Largest Pipeline Project in Decades Nears Completion in Madison, Wisconsin

The 5-mile Cannonball Water Pipeline has been 10 years in the making and will offer better fire protection while backing up pressure systems in the event of water main breaks

Largest Pipeline Project in Decades Nears Completion in Madison, Wisconsin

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It’s easy to see that something is happening in Madison, Wisconsin's Bowman Park on Fish Hatchery Road. Backhoes dig deep trenches into the soft, snow-covered earth, cutting a swath across the entire south end of the park. But it's not as easy to see what the trenches will hold — the final section of Madison’s Cannonball Water Pipeline, a major infrastructure project 10 years in the making.

“It was a high-priority project,” says Madison Water Utility project engineer Adam Wiederhoeft. “It took a long time to build, but it provides a lot of benefit.”

Madison Water Utility has spent $5.7 million to build the 5-mile transmission water main, the utility’s biggest high-capacity pipeline project in at least 20 years. The main essentially runs under the Cannonball Bike Path in the city's old railroad corridor.

Cannonball pipeline construction in 2015.
Cannonball pipeline construction in 2015.

Wiederhoeft says it all started with concerns about getting enough water into Arbor Hills to protect the neighborhood from fires. “The fire protection issue was the catalyst. Arbor Hills was kind of this remote neighborhood connected off of a single pipeline. It just had real limited supply integration to the rest of the system.”

The Cannonball Pipeline brought a second source of water to the neighborhood, which meant more protection in case of a fire. But Madison Water Utility also sees the pipeline as a way to move water across two different pressure zones in the city. One large pressure zone serves about a third of the west side, another serves Madison’s south side. The Cannonball Pipeline, with the addition of a booster pump station, would connect the two.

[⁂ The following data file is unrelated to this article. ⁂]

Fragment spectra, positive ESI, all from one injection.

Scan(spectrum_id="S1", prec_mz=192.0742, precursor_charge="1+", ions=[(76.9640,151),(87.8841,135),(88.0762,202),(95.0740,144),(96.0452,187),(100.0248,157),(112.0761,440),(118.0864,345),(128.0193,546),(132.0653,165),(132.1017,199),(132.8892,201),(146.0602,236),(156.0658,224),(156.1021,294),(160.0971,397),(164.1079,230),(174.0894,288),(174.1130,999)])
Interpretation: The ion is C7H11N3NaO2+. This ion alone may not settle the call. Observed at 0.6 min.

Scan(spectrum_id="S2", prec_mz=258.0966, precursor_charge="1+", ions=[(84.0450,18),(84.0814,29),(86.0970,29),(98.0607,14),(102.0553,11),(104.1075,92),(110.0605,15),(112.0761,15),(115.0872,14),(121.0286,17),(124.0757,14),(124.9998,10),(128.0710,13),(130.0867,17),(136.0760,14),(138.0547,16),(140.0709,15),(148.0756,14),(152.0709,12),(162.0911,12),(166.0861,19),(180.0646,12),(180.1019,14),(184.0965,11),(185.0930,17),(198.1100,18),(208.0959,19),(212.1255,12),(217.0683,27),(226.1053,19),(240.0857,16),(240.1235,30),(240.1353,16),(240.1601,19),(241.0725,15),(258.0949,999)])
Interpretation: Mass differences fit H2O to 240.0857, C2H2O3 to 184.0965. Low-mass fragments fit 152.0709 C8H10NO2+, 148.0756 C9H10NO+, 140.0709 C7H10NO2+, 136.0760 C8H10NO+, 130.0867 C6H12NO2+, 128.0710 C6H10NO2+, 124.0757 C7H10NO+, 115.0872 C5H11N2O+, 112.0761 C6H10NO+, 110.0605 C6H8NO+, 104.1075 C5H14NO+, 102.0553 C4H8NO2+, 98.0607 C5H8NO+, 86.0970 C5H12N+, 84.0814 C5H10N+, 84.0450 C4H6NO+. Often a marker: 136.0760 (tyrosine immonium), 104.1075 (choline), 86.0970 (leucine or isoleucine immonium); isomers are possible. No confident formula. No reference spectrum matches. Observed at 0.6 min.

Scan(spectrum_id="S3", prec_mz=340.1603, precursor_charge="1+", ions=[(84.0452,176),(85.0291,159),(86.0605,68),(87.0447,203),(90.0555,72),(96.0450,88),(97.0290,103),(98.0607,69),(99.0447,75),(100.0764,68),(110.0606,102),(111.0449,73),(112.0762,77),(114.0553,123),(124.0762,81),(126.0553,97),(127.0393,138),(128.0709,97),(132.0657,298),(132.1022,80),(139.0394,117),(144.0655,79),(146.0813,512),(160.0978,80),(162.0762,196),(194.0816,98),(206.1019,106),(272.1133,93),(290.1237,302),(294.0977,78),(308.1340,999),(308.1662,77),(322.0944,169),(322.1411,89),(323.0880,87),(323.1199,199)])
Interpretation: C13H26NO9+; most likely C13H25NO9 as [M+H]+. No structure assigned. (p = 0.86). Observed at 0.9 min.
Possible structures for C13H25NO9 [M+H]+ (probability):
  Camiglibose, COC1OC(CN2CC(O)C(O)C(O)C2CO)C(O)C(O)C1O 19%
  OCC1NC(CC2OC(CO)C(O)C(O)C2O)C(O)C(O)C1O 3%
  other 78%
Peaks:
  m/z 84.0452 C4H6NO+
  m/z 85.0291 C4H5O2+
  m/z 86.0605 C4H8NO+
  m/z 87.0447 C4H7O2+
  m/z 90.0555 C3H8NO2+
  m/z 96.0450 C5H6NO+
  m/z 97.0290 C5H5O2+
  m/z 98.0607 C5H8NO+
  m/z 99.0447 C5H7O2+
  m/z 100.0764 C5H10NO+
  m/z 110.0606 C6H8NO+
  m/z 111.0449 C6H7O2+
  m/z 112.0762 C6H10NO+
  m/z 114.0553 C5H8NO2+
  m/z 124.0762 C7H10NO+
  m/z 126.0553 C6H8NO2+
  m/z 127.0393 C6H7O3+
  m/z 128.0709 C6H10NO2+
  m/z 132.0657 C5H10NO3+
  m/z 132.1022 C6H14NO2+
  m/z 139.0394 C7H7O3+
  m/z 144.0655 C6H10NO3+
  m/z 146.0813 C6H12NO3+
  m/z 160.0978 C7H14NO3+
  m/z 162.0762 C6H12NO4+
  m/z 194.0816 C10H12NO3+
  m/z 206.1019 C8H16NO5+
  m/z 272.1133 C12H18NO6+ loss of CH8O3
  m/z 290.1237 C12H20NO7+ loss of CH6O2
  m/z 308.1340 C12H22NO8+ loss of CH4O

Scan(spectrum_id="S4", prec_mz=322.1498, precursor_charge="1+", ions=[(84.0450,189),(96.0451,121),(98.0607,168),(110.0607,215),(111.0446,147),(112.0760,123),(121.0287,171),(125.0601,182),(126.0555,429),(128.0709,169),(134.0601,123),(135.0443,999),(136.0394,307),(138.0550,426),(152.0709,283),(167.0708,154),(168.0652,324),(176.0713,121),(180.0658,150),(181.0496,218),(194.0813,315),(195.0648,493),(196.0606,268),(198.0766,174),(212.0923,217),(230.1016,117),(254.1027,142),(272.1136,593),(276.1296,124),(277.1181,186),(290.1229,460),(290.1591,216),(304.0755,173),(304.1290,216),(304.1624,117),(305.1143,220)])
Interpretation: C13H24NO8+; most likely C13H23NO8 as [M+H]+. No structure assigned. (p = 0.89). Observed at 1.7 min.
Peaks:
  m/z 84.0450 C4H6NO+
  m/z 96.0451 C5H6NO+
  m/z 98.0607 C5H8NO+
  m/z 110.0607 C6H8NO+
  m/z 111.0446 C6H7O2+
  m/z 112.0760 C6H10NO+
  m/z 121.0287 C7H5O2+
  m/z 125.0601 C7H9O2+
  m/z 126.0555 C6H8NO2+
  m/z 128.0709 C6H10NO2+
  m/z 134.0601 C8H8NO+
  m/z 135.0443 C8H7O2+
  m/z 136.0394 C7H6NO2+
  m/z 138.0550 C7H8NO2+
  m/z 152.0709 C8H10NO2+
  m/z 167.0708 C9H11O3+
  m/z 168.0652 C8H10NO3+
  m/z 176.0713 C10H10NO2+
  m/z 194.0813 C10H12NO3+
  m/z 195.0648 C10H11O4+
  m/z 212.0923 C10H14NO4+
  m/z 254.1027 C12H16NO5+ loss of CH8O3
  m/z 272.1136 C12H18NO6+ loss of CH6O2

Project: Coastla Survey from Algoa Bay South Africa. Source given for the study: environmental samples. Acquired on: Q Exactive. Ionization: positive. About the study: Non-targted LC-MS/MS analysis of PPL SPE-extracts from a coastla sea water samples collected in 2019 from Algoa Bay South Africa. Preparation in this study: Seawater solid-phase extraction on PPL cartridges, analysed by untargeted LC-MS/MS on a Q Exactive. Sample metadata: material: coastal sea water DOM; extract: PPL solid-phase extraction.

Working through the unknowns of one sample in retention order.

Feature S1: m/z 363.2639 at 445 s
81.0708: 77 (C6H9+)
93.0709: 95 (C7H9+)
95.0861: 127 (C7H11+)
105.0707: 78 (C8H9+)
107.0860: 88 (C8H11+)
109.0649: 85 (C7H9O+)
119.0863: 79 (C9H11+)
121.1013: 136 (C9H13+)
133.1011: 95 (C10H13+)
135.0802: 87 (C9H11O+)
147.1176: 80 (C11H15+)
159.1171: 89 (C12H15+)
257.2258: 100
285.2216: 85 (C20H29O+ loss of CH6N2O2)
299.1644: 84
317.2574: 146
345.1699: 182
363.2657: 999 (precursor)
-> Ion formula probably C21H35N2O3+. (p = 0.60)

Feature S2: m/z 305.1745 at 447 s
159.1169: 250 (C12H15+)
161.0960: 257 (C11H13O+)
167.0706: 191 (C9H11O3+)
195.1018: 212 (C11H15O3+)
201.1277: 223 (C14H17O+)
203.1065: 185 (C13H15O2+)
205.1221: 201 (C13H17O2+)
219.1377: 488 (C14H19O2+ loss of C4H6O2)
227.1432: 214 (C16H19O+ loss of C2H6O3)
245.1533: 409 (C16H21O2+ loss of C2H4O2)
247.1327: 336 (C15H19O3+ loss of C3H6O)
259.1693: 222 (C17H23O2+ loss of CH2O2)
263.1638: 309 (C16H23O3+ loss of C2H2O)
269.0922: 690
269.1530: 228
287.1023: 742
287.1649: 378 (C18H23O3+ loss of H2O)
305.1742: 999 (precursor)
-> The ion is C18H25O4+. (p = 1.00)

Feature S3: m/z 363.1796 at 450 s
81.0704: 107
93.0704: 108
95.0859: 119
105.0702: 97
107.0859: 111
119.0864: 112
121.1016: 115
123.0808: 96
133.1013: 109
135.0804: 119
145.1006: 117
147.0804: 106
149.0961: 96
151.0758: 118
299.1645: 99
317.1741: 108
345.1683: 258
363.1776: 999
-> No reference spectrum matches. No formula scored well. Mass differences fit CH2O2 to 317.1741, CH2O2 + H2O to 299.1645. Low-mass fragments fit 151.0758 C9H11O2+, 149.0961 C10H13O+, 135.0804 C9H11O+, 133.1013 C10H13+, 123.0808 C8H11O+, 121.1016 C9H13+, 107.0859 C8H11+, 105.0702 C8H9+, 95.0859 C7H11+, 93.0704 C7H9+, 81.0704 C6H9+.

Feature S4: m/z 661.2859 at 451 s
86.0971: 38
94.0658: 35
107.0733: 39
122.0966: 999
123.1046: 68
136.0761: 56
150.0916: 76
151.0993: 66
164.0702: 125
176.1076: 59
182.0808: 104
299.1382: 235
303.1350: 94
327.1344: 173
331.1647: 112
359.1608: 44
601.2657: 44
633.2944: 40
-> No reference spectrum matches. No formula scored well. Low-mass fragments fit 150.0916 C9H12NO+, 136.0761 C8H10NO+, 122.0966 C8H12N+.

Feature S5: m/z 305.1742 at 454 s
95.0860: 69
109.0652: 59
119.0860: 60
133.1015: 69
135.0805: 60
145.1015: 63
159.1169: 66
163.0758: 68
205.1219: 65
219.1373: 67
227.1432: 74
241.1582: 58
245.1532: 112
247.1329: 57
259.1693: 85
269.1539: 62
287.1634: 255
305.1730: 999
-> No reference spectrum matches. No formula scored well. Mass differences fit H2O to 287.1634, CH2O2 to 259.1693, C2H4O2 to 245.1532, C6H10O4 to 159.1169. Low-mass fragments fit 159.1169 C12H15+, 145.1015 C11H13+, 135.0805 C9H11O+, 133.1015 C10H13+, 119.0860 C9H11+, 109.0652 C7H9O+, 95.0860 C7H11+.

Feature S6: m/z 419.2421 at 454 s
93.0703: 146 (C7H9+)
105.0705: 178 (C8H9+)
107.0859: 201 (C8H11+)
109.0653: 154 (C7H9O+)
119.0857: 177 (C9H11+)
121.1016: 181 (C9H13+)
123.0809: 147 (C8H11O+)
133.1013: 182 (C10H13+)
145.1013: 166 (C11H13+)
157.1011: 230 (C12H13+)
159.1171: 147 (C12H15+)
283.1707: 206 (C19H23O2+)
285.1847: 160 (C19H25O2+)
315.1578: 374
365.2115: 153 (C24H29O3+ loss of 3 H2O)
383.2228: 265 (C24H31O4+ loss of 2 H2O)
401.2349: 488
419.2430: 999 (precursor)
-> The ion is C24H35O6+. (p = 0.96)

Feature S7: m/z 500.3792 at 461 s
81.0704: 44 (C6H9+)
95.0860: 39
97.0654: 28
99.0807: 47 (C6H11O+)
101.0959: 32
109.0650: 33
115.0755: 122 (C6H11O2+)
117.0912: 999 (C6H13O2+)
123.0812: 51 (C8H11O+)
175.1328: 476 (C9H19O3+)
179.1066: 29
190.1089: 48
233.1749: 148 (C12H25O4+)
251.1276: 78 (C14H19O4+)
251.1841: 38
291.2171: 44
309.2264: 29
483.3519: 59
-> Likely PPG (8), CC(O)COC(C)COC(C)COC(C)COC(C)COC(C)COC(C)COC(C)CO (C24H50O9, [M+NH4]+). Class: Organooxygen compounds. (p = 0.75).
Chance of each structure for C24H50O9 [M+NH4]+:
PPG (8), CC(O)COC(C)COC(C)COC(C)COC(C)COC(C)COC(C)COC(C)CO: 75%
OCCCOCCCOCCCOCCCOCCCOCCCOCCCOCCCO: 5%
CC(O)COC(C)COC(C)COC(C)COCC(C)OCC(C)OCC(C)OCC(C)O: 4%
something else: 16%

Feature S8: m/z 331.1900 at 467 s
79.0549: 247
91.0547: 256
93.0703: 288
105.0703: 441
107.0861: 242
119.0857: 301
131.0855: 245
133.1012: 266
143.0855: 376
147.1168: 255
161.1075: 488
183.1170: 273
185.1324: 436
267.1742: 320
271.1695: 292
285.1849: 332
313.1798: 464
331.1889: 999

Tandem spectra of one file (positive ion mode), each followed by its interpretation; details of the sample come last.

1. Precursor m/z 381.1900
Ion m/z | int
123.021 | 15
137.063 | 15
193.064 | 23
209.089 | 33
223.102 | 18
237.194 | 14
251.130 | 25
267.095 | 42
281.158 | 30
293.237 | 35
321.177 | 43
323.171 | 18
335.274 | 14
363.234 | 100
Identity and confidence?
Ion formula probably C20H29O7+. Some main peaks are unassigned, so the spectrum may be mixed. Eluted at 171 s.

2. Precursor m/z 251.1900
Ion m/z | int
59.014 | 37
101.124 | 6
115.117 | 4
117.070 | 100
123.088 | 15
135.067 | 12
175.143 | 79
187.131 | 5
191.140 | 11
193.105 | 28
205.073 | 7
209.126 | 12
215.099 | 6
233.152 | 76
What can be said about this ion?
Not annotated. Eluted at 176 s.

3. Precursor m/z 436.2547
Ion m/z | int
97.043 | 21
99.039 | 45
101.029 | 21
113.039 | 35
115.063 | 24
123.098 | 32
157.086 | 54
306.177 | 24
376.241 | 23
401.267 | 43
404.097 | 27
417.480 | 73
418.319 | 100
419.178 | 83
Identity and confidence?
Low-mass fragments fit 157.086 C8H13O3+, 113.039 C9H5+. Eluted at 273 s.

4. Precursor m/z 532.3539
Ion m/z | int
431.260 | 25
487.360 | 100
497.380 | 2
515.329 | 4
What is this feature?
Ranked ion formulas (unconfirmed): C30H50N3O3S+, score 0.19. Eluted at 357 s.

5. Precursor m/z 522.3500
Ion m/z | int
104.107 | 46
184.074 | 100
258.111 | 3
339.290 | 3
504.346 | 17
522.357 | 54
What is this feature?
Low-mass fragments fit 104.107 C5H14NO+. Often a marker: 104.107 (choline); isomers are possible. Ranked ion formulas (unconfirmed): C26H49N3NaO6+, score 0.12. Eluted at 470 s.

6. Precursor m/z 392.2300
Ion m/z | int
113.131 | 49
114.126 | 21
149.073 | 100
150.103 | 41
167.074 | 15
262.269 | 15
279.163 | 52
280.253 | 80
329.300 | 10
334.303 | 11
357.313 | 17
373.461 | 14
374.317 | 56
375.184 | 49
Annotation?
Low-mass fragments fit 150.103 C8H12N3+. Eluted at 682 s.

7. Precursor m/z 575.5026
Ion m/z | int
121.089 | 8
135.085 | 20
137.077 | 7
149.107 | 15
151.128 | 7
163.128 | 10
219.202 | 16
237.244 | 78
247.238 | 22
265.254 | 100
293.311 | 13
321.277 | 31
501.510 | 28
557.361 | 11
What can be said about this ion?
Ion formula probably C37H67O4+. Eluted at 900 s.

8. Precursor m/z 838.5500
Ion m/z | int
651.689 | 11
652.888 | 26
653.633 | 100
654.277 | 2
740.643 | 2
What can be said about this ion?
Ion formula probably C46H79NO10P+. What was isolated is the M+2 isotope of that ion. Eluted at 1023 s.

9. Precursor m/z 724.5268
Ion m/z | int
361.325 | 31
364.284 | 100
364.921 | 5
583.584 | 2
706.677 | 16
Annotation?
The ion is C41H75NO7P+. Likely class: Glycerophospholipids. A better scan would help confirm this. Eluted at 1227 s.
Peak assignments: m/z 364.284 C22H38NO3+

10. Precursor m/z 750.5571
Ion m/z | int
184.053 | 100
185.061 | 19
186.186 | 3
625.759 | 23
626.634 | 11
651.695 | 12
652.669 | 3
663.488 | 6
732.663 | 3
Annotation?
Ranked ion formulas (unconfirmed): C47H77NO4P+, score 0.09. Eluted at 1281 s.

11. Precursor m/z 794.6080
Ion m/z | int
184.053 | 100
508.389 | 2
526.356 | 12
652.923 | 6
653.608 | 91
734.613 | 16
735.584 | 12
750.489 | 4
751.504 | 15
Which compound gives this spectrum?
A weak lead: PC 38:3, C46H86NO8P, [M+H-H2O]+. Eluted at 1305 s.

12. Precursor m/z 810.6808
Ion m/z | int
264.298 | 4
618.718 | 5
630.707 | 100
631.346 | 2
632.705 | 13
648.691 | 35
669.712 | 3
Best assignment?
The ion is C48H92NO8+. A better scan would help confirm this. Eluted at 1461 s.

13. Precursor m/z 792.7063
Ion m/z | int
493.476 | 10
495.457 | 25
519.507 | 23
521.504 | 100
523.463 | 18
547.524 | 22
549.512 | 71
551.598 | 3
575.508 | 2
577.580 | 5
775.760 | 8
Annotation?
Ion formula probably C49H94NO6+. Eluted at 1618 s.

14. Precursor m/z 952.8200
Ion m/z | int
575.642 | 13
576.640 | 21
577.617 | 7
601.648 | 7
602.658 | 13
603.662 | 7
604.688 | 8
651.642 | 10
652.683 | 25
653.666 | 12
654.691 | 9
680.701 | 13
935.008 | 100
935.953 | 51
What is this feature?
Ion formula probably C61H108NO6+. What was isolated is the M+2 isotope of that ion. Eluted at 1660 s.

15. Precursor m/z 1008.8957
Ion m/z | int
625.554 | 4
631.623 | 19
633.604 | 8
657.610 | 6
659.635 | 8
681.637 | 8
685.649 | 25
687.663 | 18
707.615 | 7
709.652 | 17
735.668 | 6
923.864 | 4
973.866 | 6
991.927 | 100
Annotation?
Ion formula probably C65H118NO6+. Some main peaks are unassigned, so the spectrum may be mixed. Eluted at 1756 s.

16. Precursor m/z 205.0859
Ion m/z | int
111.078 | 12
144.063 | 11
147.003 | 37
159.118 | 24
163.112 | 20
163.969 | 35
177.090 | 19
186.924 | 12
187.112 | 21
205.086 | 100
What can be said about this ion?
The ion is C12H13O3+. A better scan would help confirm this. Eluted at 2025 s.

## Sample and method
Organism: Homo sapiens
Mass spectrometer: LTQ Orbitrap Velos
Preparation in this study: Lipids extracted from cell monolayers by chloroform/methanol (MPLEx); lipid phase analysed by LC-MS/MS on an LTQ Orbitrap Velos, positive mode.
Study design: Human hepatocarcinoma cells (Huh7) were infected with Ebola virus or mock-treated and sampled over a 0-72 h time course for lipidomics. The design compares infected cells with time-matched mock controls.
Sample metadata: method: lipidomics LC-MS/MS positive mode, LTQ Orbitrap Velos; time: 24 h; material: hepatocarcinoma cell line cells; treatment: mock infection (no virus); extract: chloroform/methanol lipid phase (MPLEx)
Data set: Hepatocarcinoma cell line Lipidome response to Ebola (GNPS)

“Halfway through this 10 year endeavor, we built Booster Station 118, which actually pumps the water from the south side of Madison and into the west side," says Wiederhoeft. "That west side is higher pressure, so you need a pump station to make it happen.”

The connection means Madison Water Utility’s pump operators can move water across two large sections of the city — a backup in case a well in one section goes down. That’s exactly what happened in early November, when a large main broke under Whitney Way, less than a block from a major well. The pump operator had to take the well offline to stem the flow of water down the street until main break crews could arrive.

A water main broke Nov. 5 under Whitney Way near a major well.
A water main broke Nov. 5 under Whitney Way near a major well.

“That west side zone had to be supplemented with water from the Park Street area to maintain pressure while the well was offline,” Wiederhoeft says.

Though most of the pipeline is already in service, the final phase will make moving large volumes of water between the two zones more efficient.

“We’re tying this last link west of our Park Street well into Fish Hatchery Road. It’s the final hydraulic connection,” Wiederhoeft says.

The last segment of the Cannonball water pipeline is set to be finished in spring.

Source: City of Madison - Madison Water Utility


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